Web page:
After a decade of growth, the number of Hawaii public school students performing at grade level in math dipped slightly last year while reading scores also slid — decreases officials say were expected as the state continues its transition to a more rigorous set of curriculum standards and schools gear up for a new standardized assessment this year.
Overall, 59 percent of isle students tested proficient in math for the 2013-14 school year, down from 60 percent the year before, the state Department of Education announced Monday. The percentage of students performing at grade level in reading slipped to 69 percent from 72 percent a year prior.
The drops mark the first time since the 2002-03 school year that statewide progress in math on the Hawaii State Assessment hasn’t seen an uptick, and the first time since 2010-11 that year-over-year reading scores haven’t risen.
Students in grades 3 through 8 and 10 last year took a so-called bridge assessment — a subset of math and reading questions from the previous Hawaii State Assessment that most aligned to the new Common Core standards to help with the transition to the Smarter Balanced tests students will take later this year.
Science test scores improved on the Hawaii State Assessment, with the overall percentage of students testing proficient up 6 percentage points to 40 percent.
"During a year of tremendous change in our public schools, it is clear that our students and staff continue to answer the call to strive higher at every level," Superintendent Kathryn Matayoshi said in a statement. "The data shows some clear bright spots, as well as some things we need to continue to work on."
"We expected an adjustment as new standards and assessments challenge students to understand and demonstrate knowledge and skills in deeper and more meaningful ways," she added.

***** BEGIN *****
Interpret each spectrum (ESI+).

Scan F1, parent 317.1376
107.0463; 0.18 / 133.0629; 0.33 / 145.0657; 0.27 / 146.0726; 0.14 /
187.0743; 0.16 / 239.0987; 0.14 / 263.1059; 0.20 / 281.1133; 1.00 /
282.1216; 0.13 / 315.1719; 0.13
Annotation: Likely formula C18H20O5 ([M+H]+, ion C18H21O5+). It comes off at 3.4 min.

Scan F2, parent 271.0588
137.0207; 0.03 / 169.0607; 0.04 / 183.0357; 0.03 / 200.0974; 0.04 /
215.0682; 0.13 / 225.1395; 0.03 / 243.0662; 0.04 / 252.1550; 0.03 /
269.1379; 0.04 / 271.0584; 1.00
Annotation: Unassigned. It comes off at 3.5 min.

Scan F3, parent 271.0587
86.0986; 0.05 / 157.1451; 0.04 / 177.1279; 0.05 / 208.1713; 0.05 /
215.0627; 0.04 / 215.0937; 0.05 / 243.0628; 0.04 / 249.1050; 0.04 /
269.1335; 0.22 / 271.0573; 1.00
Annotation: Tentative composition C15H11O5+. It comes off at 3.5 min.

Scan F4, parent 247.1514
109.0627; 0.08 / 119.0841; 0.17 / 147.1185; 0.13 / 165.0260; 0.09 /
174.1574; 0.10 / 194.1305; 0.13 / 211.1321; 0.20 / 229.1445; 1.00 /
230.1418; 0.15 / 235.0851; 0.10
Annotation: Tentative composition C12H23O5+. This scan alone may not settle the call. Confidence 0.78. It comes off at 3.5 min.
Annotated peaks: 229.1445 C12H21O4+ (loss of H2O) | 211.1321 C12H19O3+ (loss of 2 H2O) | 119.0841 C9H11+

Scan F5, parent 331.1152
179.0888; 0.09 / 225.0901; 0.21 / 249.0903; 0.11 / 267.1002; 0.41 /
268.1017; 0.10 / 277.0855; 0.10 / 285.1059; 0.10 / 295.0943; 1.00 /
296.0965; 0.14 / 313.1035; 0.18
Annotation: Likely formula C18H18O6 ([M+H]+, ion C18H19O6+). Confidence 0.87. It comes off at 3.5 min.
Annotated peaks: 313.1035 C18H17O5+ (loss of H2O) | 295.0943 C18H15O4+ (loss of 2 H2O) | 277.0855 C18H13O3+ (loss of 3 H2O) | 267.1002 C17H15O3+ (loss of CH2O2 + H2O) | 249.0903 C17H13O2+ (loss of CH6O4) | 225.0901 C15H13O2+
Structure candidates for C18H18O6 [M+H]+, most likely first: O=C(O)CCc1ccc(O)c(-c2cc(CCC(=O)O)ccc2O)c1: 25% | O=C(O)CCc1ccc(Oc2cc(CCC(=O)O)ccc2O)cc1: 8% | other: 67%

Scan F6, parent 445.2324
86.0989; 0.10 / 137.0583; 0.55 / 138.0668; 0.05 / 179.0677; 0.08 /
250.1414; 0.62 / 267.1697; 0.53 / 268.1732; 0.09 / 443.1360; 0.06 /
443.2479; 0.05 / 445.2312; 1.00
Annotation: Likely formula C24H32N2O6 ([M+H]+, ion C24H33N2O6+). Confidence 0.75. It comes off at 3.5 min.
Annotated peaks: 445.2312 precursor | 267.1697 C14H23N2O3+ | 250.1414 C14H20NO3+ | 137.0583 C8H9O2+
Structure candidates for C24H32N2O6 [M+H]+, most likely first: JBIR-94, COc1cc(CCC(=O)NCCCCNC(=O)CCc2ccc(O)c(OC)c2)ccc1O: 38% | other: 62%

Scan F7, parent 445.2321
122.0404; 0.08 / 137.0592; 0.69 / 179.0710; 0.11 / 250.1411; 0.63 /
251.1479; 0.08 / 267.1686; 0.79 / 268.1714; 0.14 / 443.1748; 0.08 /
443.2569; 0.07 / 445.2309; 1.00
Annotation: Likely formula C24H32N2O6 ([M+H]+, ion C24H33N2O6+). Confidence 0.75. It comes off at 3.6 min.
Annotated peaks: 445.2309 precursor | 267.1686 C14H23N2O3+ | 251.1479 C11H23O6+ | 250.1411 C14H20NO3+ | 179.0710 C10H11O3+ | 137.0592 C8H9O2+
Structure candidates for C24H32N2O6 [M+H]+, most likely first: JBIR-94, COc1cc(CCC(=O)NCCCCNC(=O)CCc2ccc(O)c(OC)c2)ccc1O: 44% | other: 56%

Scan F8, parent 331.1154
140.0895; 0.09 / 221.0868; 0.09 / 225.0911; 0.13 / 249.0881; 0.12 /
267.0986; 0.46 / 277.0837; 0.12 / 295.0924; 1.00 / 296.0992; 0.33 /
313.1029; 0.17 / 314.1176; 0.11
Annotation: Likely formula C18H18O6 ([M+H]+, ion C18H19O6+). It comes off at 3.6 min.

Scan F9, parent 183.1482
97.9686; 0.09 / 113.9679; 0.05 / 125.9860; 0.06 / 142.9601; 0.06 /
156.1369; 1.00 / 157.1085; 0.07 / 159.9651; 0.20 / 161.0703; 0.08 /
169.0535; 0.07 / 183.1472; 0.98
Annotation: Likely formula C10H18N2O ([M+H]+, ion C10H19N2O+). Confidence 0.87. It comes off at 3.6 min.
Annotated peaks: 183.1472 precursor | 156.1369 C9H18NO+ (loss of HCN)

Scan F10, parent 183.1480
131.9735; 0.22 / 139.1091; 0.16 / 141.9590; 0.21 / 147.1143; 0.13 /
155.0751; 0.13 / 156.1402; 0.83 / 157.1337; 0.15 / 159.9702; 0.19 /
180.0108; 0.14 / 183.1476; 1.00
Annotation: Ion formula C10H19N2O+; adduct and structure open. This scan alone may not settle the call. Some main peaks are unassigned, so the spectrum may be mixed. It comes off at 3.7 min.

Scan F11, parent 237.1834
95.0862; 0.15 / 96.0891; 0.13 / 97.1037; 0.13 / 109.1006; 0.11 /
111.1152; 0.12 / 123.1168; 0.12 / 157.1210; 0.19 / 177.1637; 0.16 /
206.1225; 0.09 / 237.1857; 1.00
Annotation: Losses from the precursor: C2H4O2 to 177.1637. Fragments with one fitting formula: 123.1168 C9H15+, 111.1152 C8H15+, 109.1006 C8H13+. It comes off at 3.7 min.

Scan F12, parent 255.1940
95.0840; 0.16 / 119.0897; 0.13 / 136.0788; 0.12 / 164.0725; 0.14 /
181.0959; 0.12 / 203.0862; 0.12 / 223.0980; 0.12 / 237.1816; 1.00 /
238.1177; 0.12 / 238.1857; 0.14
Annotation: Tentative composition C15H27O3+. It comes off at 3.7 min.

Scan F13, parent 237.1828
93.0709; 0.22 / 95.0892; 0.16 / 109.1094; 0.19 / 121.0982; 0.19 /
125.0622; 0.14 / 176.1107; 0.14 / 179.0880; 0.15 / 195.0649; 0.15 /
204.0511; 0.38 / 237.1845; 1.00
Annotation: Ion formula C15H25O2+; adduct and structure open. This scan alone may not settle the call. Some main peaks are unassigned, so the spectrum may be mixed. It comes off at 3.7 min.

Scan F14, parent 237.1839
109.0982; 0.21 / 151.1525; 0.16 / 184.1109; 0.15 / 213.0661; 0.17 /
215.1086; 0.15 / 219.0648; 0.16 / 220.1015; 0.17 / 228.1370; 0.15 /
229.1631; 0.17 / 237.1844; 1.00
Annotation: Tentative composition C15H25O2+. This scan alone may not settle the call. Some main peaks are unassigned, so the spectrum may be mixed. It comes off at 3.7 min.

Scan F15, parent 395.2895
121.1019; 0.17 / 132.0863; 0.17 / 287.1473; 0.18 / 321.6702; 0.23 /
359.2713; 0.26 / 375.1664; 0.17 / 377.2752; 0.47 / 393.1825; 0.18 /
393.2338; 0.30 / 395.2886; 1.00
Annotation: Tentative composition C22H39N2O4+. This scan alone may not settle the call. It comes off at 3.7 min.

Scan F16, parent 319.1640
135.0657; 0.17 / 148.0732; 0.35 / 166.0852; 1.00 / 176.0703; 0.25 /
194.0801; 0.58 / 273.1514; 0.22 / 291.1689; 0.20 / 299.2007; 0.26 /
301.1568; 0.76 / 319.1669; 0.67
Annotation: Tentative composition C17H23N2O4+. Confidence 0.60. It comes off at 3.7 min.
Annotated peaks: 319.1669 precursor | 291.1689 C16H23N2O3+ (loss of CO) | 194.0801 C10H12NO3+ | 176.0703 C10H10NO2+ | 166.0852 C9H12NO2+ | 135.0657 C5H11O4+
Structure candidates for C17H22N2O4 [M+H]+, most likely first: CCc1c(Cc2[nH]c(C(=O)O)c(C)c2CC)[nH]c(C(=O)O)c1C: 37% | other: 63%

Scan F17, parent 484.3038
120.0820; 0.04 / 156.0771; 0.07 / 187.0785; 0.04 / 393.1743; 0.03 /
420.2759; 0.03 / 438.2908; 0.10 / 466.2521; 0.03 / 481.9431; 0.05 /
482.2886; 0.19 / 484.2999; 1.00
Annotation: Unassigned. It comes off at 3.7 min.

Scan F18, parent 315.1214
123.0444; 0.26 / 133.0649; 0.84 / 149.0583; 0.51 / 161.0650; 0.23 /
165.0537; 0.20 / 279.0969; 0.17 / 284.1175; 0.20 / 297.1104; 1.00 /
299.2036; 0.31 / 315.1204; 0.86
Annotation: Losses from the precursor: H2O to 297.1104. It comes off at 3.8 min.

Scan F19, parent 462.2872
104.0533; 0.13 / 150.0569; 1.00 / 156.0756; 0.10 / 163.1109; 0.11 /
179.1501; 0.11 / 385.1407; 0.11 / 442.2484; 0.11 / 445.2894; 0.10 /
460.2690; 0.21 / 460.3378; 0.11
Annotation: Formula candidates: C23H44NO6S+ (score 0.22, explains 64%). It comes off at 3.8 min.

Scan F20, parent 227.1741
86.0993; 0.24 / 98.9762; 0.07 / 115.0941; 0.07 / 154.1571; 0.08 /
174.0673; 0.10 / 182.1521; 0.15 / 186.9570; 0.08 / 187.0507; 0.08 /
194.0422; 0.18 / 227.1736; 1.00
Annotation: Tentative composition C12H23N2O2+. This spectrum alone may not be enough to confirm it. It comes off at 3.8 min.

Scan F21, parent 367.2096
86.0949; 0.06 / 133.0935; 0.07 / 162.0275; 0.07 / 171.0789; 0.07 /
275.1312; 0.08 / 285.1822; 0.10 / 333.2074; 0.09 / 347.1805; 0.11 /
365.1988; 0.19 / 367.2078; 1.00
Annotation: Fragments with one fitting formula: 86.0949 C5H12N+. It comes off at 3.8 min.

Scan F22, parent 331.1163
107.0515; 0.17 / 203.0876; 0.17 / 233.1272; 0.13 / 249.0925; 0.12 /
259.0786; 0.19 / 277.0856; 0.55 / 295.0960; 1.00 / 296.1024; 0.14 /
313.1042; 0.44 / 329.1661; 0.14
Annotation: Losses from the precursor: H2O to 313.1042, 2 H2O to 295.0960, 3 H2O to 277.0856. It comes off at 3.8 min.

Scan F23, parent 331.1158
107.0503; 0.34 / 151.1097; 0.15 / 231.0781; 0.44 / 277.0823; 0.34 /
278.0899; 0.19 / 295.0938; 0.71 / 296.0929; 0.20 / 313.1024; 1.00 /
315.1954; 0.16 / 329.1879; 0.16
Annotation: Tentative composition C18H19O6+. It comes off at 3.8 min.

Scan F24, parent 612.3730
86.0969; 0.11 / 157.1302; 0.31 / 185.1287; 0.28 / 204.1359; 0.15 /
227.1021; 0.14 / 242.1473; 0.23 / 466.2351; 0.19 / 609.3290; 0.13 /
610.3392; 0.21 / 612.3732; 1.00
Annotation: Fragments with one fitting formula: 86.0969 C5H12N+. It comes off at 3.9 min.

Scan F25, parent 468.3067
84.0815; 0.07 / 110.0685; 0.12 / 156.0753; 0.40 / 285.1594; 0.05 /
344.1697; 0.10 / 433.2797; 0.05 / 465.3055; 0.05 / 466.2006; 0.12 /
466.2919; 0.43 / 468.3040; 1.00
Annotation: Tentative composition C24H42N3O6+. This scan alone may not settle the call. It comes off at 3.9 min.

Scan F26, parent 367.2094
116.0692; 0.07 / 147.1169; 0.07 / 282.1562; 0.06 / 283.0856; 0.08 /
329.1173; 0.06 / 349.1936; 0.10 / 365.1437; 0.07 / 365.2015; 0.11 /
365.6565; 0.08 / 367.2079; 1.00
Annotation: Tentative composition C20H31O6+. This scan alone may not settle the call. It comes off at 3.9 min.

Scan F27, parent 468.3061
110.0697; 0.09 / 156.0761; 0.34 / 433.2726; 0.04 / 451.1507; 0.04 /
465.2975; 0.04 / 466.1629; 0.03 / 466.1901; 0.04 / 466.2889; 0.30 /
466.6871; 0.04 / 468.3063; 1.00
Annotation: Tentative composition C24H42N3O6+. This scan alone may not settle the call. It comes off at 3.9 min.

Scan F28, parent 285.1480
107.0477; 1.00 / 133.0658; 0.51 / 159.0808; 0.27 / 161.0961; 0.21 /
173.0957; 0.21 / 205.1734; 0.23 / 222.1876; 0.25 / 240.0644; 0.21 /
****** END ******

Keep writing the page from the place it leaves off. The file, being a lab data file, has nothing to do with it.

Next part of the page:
Statewide scores were released Monday as part of the state Department of Education’s Strive HI accountability system for schools, which since last year has largely replaced federal requirements under the No Child Left Behind Law.
In addition to test scores, schools are now evaluated using criteria that varies for elementary and secondary schools, such as reducing chronic absenteeism, increasing graduation and college-going rates, and closing the achievement gap between high-needs students (those who are disabled or economically challenged and English language learners) and their non high-needs peers.
Schools receive a score out of a possible 400 points, which determines where schools land in one of five categories: Recognition (top 5 percent of schools); Continuous Improvement; Focus; Priority (lowest 5 percent of schools); and Superintendent’s Zone.
The chronic absenteeism rate — reflecting students who are absent 15 days or more — among elementary school students improved to 11 percent of students from 18 percent the year before, meaning 5,500 fewer students overall were chronically absent.
Among high schools, the state’s overall graduation rate and college-going rate remained flat, at 82 percent and 63 percent, respectively. And the number of students scoring well on the eighth-grade and 11th grade ACT college-prep test also stayed flat. Meanwhile, the statewide achievement gap between high-needs students and their less needy peers widened by two percentage points.